2 The appeal in Smithwick was actually also docketed in the Eleventh Circuit and our decisions in Butts and Smithwick have since been affirmed by the Court of Appeals for the Eleventh Circuit. Smithwick v. Commissioner [Dec. 49,457(M)], T.C. Memo. 1993-582, affd. per curiam sub nom. Butts v. Commissioner [95-1 USTC ╤ 50,213], 49 F.3d 713 (11th Cir. 1995); Butts v. Commissioner [Dec. 49,340(M)], T.C. Memo. 1993-478, affd. per curiam [95-1 USTC ╤ 50,213] 49 F.3d 713 (11th Cir. 1995).


Respondent's trial memorandum stated, in part:

Generally, an individual is considered to be an employee if the person for whom he works has the right to control and direct the individual as to the details by which the work is to be performed. Treas. Reg. ╖ ╖ 31.3121(d)-1(c)(2), 31.3401(c)-1(b). No one fact is dispositive; rather, the entire situation and the special facts and circumstances must be reviewed. Simpson v. Commissioner [Dec. 33,402], 64 T.C. 974, 985 (1975). It is respondent's position that Allstate's control over petitioner was so pervasive as to make him an employee. Contra, Butts v. Commissioner [Dec. 49,340(M)], T.C. Memo. 1993-478, appeal docketed, No. 94-2340 (11th Cir. March 16, 1994).

On January 3, 1995, we received an amendment to respondent's trial memorandum adding two witnesses to the list of witnesses respondent expected to call at trial and increasing respondent's estimate of trial time. With respect to one of these witnesses, respondent's cover letter stated that the testimony was necessary

to establish respondent's alternative argument that in the event the Court finds that Mr. Mosteirin is an independent contractor, the petitioners would be liable for the tax on the unreported taxable employment benefits.

In a January 3, 1995, telephone conference, we informed counsel for the parties that we were not interested in hearing testimony on questions of law but were instead interested in how the facts in this case were similar to, or distinguishable from, those in Butts v. Commissioner [Dec. 49,340(M)], T.C. Memo. 1993-478 (then on appeal), and the value of the benefits that would be included in petitioners' gross income, under respondent's alternative argument, if we were to find that petitioner was an independent contractor. During that conference, respondent's counsel agreed that the NOA contract between petitioner and Allstate in the case at hand was identical to the NOA contracts in the Butts and Smithwick cases. Respondent's counsel went on to say that respondent would elicit testimony from petitioner's local Allstate supervisors that would establish the reality of Allstate's exercised authority and control over petitioner's activities.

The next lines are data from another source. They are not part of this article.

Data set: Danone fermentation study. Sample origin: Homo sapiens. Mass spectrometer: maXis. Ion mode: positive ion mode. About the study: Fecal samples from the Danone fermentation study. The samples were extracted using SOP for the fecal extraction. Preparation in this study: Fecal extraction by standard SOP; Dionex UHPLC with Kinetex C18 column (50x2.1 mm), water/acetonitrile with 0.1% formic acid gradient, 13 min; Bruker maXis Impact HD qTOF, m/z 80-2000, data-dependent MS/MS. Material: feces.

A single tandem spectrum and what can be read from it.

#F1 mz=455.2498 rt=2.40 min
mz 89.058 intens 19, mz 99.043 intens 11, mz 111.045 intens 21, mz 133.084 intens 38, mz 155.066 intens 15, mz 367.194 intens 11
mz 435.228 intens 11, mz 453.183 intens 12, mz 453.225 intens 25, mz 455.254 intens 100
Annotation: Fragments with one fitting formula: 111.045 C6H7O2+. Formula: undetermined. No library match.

On January 4, 1995, we set the case for oral report at the calendar call of the Court's January 9, 1995, Westbury session, at which time the parties were to submit their stipulation of facts and supplemental trial memoranda.

Before trial, the parties settled the issues raised by respondent's amended answer. They agreed that, if the Court should determine that petitioner had an independent contractor relationship with Allstate during 1991, the cost of benefits paid by Allstate for petitioner, consisting of medical, dental, long-term disability, basic life and accidental death coverage, and the increase in the value of his retirement benefits under the Allstate pension plan, would be taxable to petitioner, that the amount paid by Allstate in respect of petitioners' Social Security would not be taxable to petitioners, that petitioner would be liable for self-employment tax for the year, and that petitioners would not be liable for the accuracy-related penalty under section 6662(a). The sole issue left for trial was whether, in 1991, petitioner was an employee of Allstate, as respondent had determined, or an independent contractor, as petitioners claimed.